Automatic: this is the KEY word. When humans get involved emotionally, this is when we sabotage ourselves and take the money out again.


Auto-bot apps are how I put together my holiday fund, and I don’t miss the money when it goes out at all. Its easily transferred back again when I need it, and I really couldn’t be without it now! It feels like free money when I open up the account and see the balances. Plus, its so easy to set up, and safe too (the e-wallets are backed by Barclays Bank). Why not try it out for yourself and start putting together your savings for a future goal? If you join plum, you can earn free money by signing up 3 friends too! You can also earn money by using their peer-to-peer lending option for saving your money (starting at 3% interest per annum. Just be aware that this is an investment, and could go down as well as up in value).


Chip doesn’t give you money for signing up, but for every friend you refer, they give you 1% interest on your money, up to a total of 5%.


Whatever your goals are, and however you wish to do it, having an event planning fund is really important. The less pressure you can put on future earnings the better.


So that’s it for the budget series

We have covered the money-pie-method from start to finish.

If budgeting is not your thing, call it something else. Call it your “life plan”, “money diary” or anything else you can think of that makes you feel better about money and b-u-d-g-e-t-i-n-g in general.

As adults, we simply cannot afford to be immature with our money – ESPECIALLY if you have children, or other dependents, and also in view of our salaries not keeping pace with inflation. Living life is getting much tighter, so the more we can do to lighten the load the better. Allocating money to different slices of the pie is a method you can use to give your money direction and be the leader of your well-earned pounds. Without leadership and love, your money will just wander off to someone else (like having a puppy without a lead!).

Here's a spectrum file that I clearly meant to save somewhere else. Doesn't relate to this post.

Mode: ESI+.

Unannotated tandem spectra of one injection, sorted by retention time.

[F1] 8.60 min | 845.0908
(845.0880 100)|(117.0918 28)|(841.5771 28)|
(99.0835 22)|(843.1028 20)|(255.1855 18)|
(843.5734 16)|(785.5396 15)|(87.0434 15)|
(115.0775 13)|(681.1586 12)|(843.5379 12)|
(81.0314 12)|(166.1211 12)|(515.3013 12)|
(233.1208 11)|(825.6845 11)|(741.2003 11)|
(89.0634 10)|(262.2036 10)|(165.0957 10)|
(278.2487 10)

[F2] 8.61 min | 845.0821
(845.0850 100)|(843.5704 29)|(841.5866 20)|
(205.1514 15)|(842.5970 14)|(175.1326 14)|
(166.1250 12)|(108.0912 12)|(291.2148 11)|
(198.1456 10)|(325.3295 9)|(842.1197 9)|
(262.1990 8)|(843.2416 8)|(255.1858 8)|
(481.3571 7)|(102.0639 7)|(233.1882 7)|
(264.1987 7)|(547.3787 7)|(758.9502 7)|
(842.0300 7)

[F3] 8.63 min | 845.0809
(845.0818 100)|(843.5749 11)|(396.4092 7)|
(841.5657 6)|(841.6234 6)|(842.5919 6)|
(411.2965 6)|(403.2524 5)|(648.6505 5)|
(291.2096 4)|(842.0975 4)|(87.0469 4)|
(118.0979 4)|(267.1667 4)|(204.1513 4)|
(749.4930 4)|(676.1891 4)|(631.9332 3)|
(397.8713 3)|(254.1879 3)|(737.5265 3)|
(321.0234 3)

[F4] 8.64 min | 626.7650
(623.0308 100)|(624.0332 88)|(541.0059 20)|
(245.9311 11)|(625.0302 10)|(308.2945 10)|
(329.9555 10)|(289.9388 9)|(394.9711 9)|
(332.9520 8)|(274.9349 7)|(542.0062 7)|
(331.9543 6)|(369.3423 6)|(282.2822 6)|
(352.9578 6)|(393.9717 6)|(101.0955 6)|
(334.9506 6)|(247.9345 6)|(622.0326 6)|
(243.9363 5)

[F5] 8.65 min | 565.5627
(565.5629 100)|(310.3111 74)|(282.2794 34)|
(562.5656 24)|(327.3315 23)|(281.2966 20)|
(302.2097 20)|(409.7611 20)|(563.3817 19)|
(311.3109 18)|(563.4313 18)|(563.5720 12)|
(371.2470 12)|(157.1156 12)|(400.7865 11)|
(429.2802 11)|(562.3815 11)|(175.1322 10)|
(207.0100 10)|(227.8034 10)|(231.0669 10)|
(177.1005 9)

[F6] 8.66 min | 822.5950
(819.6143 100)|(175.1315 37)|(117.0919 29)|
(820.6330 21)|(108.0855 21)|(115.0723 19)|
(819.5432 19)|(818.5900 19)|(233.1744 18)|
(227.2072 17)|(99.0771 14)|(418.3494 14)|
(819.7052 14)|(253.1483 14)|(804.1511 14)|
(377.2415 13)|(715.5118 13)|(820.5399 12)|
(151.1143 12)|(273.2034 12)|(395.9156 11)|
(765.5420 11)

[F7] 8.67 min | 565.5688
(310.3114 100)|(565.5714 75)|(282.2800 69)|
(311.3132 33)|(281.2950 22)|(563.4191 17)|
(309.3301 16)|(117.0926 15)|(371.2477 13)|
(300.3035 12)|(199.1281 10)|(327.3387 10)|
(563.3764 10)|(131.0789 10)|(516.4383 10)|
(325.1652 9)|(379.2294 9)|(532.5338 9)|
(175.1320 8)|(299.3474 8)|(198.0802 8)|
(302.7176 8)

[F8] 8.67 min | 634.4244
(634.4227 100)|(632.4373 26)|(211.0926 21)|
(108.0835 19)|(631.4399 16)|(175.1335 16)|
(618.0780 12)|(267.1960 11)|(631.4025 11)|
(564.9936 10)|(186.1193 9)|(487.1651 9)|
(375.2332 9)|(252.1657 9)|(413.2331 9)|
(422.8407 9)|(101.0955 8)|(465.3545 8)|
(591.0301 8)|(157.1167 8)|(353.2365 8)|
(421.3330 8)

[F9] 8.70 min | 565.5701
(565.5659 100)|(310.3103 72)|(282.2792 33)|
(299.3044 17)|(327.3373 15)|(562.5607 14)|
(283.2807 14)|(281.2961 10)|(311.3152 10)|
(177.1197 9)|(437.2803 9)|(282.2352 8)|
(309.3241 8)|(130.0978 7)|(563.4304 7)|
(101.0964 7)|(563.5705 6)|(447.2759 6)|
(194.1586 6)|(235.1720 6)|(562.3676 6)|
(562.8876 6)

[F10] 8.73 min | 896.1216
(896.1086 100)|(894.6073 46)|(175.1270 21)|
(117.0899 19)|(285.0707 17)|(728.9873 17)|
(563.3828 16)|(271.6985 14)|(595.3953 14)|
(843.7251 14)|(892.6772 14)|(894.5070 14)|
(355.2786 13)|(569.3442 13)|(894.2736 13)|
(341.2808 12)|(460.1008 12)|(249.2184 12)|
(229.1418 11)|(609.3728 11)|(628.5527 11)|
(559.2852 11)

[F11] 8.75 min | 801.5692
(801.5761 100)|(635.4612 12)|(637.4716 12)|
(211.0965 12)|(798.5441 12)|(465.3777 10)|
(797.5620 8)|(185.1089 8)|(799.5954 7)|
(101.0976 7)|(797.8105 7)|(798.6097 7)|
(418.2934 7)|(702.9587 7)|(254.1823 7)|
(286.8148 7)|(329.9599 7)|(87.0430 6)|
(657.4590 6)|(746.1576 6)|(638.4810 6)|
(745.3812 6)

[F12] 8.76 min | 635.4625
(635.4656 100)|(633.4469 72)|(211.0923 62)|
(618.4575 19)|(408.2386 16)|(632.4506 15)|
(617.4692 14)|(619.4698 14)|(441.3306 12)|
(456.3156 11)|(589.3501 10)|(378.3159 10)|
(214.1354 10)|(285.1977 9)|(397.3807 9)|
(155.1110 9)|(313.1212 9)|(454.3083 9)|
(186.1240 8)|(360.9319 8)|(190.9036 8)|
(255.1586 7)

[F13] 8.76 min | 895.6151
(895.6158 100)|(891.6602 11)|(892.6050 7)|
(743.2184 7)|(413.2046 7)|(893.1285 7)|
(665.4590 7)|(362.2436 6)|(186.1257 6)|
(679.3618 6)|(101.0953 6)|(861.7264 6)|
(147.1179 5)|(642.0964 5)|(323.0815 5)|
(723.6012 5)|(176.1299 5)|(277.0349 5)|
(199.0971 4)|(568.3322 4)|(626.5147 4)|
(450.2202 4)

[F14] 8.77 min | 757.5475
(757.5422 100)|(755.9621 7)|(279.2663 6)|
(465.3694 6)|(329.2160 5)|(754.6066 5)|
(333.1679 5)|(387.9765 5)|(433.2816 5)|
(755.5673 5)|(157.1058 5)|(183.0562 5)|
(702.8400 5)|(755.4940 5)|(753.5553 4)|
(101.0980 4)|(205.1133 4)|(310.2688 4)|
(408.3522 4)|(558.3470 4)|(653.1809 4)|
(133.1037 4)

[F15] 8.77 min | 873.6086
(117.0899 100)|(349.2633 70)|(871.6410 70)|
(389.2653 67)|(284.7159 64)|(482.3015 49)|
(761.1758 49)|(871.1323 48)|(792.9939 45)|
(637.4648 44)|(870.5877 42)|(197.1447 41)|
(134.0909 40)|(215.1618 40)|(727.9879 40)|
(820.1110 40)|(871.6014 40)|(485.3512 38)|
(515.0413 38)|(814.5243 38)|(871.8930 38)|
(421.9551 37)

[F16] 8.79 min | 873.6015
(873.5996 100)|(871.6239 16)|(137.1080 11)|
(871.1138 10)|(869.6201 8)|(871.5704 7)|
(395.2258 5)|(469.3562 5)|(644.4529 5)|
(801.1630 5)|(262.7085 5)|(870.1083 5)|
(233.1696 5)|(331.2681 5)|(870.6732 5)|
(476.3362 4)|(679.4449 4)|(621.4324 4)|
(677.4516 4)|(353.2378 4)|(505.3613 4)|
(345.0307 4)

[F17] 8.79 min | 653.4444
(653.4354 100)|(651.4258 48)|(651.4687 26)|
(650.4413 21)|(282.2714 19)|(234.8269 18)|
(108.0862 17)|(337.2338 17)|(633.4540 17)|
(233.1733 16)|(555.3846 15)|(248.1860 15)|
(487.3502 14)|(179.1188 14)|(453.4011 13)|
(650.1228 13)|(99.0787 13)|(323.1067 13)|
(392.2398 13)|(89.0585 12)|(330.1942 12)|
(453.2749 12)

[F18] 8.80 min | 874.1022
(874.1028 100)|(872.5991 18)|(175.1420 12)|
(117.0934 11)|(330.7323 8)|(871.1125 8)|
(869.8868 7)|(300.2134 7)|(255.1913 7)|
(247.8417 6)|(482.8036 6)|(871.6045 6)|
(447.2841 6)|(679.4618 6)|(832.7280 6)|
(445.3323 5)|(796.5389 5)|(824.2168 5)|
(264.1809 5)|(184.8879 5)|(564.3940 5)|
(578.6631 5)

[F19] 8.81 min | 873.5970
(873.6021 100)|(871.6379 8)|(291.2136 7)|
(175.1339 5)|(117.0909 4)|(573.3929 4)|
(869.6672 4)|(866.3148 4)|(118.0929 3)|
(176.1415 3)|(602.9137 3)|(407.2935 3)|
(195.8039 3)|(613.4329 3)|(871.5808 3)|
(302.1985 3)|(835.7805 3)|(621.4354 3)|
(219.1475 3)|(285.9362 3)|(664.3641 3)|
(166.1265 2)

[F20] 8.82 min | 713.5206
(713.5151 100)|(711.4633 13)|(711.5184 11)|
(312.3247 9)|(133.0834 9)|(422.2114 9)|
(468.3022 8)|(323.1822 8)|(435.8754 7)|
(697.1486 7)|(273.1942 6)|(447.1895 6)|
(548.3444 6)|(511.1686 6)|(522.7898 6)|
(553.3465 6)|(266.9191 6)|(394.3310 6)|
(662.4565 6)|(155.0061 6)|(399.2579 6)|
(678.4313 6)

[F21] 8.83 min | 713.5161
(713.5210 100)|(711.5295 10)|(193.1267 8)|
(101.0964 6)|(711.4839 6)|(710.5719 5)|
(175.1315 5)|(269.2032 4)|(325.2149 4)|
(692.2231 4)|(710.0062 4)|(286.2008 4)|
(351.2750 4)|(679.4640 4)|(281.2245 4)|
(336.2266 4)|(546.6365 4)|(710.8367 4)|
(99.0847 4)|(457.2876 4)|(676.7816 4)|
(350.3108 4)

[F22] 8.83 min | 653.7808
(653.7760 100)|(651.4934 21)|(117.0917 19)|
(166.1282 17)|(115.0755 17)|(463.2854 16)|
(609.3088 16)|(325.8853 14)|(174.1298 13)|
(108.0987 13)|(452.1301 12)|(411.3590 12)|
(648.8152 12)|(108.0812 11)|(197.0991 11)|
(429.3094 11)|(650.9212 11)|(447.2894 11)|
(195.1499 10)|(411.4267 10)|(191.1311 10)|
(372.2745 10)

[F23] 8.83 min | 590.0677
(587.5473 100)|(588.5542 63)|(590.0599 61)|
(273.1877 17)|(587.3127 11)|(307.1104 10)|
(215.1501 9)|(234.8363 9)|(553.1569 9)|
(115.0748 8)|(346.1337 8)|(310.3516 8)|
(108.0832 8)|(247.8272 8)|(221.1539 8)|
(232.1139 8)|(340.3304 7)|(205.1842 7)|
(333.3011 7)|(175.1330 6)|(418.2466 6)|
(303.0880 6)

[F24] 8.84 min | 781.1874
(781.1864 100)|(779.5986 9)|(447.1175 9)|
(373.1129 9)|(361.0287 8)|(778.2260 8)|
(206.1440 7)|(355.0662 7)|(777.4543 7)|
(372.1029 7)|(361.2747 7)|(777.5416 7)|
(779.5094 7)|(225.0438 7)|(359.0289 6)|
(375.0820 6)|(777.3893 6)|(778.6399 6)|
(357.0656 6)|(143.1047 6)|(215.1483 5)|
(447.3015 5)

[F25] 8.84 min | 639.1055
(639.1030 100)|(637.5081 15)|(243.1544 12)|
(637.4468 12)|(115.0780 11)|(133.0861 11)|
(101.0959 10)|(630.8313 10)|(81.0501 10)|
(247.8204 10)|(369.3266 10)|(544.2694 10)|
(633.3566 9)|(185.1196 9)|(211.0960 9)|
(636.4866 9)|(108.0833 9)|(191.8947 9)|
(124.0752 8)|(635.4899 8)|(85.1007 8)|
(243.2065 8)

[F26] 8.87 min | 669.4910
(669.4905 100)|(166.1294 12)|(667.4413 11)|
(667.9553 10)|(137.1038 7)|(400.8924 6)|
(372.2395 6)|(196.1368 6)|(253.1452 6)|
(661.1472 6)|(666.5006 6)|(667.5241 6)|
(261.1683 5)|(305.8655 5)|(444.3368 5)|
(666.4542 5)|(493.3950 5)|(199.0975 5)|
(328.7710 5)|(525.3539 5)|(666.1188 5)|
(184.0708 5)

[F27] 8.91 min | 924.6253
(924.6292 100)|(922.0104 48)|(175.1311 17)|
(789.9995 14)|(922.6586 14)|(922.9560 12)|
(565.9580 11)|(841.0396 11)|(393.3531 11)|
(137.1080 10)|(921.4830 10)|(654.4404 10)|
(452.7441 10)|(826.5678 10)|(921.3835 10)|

How do you budget?

There are tonnes and tonnes of offerings on the internet to help you budget your money. Some are paid for, some are not.

Your budget needs to be a balance between what you spend on (is it the best way of doing something, or do you actually need it) and how much you can save. You can’t have everything all at the same time!

But at the same time, We need to banish credit cards and get rid of the stress related to money. If we can put people on the moon, and fly into space, then this is most certainly do-able too.

Have fun with your money, don’t be scared of it anymore. You have plenty of information now to set yourself an awesome plan to stick to that shouldn’t feel like being restricted. Be purposeful with how you spend and save your money, and I promise it will improve.

Good Luck!

P.S. Don’t forget to sign up to my free and private facebook group! We’re a friendly bunch – come over and introduce yourself!